So back to some commendable strengths on each side.
It may not be Chrome just yet, but the stand-in Android browser more than holds its own when compared to similar offerings on Symbian, BlackBerry OS and Microsoft's woefully lacking Pocket Internet Explorer (6 on 6 or otherwise). Sensibly WebKit based, it does a commendable job of scaling most web sites (TrustedReviews.com being a notable exception) and while it may lack Flash support it notoriously isn't alone in this regard. Scrolling could be smoother though and it is clear the browser is only marking time until the likes of Chrome and an inevitable Opera port both land sometime in 2009.
By contrast what is there to say about mobile Safari that hasn't been said? Flash support would indeed be most welcome (depending on the performance impact) and copy and paste would again be a fundamental improvement but 18 months of optimisation has seen the industry's best handset browser comfortably retain its number one spot. Sites render flawlessly and at terrific speed (even over EDGE mobile Safari outperforms many rivals) and a smart searching navigation bar, integrated Google or Yahoo search and numerous clever touches - such as tapping the top of the screen to race back to the top of a page (invaluable when reading blogs) - add an extra gloss.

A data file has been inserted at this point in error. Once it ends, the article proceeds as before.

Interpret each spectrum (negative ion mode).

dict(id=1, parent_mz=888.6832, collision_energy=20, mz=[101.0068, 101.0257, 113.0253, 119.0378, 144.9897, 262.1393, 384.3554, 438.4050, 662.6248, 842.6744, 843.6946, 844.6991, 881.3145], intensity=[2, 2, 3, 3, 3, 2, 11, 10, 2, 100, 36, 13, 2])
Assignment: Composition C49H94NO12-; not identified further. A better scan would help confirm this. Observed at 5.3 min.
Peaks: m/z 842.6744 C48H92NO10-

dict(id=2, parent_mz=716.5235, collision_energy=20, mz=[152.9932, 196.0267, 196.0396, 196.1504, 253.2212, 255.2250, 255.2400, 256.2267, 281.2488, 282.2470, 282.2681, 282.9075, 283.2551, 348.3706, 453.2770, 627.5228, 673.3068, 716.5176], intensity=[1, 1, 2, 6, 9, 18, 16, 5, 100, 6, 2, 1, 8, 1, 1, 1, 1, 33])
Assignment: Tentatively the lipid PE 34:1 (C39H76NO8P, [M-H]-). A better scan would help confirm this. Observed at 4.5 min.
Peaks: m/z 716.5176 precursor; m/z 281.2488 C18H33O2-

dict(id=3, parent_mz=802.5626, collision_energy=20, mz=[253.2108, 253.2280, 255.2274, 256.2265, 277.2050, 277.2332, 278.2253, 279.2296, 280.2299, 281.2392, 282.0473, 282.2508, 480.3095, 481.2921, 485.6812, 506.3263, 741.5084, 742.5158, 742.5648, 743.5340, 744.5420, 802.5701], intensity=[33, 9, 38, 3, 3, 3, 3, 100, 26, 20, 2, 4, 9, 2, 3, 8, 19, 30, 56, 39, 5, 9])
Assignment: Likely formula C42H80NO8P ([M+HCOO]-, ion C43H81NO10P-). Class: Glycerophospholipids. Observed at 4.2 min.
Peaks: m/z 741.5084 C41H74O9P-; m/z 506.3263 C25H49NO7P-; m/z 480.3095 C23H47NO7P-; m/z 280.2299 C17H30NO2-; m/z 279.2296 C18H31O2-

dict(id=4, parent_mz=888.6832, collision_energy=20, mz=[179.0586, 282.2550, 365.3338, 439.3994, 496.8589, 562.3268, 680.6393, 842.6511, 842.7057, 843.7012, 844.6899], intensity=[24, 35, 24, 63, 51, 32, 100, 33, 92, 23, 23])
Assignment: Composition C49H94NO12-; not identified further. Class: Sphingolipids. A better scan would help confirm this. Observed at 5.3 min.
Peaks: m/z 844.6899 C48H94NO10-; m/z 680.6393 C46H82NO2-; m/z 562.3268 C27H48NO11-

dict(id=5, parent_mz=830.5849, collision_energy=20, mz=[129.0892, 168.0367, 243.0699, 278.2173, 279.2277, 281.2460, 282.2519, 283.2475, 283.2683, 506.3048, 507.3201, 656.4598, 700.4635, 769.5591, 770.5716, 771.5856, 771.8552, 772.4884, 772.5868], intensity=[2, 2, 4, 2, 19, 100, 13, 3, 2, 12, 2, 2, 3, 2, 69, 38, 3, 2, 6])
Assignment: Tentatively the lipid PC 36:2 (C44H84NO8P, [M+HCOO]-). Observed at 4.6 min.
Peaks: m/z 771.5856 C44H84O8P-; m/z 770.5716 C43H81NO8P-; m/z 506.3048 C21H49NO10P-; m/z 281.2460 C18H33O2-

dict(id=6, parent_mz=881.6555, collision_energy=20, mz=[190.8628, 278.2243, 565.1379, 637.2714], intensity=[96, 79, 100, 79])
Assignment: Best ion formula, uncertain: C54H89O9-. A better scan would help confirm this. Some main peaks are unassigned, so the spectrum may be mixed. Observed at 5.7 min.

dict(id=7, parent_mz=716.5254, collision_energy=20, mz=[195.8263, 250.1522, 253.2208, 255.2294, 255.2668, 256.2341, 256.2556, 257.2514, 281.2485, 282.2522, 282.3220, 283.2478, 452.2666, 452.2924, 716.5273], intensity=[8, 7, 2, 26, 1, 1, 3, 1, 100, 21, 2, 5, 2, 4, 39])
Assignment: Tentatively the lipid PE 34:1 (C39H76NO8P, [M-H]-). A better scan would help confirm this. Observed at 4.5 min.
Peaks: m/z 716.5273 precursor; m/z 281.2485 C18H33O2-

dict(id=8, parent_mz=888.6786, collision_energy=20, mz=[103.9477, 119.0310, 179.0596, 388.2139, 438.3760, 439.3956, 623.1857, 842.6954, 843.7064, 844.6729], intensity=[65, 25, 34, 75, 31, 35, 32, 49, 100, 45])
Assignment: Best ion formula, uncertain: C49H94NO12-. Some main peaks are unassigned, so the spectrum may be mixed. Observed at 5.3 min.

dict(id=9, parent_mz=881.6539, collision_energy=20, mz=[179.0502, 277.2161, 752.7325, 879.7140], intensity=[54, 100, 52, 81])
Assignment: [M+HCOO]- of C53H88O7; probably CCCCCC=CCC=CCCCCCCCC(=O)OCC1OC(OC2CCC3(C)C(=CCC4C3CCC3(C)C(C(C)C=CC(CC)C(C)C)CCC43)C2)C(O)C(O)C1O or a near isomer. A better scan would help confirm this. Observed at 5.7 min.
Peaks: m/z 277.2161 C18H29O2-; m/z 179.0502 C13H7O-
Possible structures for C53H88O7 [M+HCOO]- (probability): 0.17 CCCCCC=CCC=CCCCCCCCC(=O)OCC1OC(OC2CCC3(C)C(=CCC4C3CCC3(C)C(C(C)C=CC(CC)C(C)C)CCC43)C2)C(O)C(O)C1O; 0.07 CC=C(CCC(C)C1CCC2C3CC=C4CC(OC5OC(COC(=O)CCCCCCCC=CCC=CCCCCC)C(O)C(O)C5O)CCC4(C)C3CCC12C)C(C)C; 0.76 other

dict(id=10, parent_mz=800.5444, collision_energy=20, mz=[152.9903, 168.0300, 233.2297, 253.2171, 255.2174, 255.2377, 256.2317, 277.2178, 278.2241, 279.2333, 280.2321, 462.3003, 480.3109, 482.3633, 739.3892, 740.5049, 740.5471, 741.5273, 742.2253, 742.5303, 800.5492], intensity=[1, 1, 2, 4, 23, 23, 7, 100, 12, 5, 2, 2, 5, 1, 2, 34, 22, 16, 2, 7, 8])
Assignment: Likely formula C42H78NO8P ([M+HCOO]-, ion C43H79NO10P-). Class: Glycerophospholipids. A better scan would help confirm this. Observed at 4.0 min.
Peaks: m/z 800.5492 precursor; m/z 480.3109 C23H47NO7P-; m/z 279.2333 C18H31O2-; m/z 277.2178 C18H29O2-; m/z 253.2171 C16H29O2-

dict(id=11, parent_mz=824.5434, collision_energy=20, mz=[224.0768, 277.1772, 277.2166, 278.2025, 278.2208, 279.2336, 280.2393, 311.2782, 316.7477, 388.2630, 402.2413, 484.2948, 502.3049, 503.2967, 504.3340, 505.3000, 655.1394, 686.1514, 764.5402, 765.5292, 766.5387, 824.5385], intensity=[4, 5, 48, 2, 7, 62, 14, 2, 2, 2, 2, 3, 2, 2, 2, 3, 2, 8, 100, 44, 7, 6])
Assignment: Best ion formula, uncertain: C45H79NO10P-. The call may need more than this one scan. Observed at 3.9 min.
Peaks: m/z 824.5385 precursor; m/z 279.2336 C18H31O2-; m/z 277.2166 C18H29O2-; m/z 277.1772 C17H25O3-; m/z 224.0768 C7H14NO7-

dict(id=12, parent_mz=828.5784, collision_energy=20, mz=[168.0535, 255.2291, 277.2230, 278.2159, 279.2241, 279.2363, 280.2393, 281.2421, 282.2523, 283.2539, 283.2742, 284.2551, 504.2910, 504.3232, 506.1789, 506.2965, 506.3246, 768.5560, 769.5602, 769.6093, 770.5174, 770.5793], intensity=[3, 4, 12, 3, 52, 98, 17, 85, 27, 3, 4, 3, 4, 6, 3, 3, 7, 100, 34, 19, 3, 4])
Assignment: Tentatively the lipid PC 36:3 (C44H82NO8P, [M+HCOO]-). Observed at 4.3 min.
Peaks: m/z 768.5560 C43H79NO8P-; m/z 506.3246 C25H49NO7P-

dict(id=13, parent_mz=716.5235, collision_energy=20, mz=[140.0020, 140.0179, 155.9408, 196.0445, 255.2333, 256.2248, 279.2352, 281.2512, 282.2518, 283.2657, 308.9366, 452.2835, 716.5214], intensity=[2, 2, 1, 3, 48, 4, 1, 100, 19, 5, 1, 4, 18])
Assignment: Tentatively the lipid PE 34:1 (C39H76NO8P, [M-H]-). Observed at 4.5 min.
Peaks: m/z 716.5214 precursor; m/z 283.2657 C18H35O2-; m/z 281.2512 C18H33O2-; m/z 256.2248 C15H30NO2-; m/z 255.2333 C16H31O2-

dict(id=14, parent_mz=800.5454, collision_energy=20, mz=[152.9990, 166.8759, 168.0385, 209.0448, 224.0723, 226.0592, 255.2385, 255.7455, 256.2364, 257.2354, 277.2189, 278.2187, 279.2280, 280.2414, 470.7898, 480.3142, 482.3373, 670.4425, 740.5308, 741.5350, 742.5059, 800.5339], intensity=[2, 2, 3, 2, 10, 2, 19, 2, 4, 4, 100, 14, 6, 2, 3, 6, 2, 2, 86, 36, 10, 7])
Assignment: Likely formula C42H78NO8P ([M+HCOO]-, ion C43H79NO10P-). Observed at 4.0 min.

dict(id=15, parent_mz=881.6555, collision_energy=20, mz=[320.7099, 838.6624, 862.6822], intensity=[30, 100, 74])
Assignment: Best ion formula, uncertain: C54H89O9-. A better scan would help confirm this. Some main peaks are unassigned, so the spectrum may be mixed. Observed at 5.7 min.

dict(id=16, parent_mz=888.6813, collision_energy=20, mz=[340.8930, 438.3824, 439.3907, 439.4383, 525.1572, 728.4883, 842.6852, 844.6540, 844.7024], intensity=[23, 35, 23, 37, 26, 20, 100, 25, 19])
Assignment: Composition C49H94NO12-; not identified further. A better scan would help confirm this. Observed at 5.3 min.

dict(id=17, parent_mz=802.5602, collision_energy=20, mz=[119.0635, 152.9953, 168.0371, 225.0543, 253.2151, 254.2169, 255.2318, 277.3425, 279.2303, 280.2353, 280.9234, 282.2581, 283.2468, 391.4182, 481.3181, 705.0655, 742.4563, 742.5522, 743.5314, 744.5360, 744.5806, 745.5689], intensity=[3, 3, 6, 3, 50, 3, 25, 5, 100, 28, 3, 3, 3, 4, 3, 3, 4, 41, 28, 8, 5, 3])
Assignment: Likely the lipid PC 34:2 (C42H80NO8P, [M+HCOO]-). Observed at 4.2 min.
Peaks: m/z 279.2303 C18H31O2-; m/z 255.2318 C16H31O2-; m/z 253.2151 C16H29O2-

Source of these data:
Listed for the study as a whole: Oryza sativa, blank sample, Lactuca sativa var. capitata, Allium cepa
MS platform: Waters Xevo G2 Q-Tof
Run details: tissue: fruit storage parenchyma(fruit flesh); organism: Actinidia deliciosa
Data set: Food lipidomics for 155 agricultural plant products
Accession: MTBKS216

Then there's that game changer again: Multi-touch. Pinching two fingers together to zoom out of pages and reversing the action to zoom in is a wonderful way to navigate the web, as is finger scrolling and the superb use of double tapping to smart zoom into text columns and images. Until Android - or any other platform for that matter - manages to recreate or better this level of usability then sadly they are left scrapping for second place.
iTunes Wi-Fi Music Store v Mobile Amazon MP3
With the frustrating delay of the Amazon MP3 international roll-out Android arguably lost one of its biggest mobile OS X counter attacks outside the US. I did get the chance to try a prototype of the service on an early G1 sample but it would be unfair to compare that directly with iTunes Wi-Fi on mobile OS X as it clearly lacked both polish and download functionality. Look for an official appearance in Q1 2009 and we'll judge again.
As for iTunes Wi-Fi its layout is typically slick, sharing the same look and navigational feel as the rest of the platform. 30 second previews are available for every track and purchasing and downloading over Wi-Fi is effortless while its ability to automatically sync purchases with your existing iTunes collection is beautifully implemented.
Against this, the scope of iTunes Wi-Fi is narrow and its inability to download podcasts (allegedly another firmware 2.2 fix) or audiobooks are obvious shortcomings while support for the store over 3G (ditto, firmware 2.2) needs to be rectified too.
Until AmazonMP3 arrives this one's a TKO.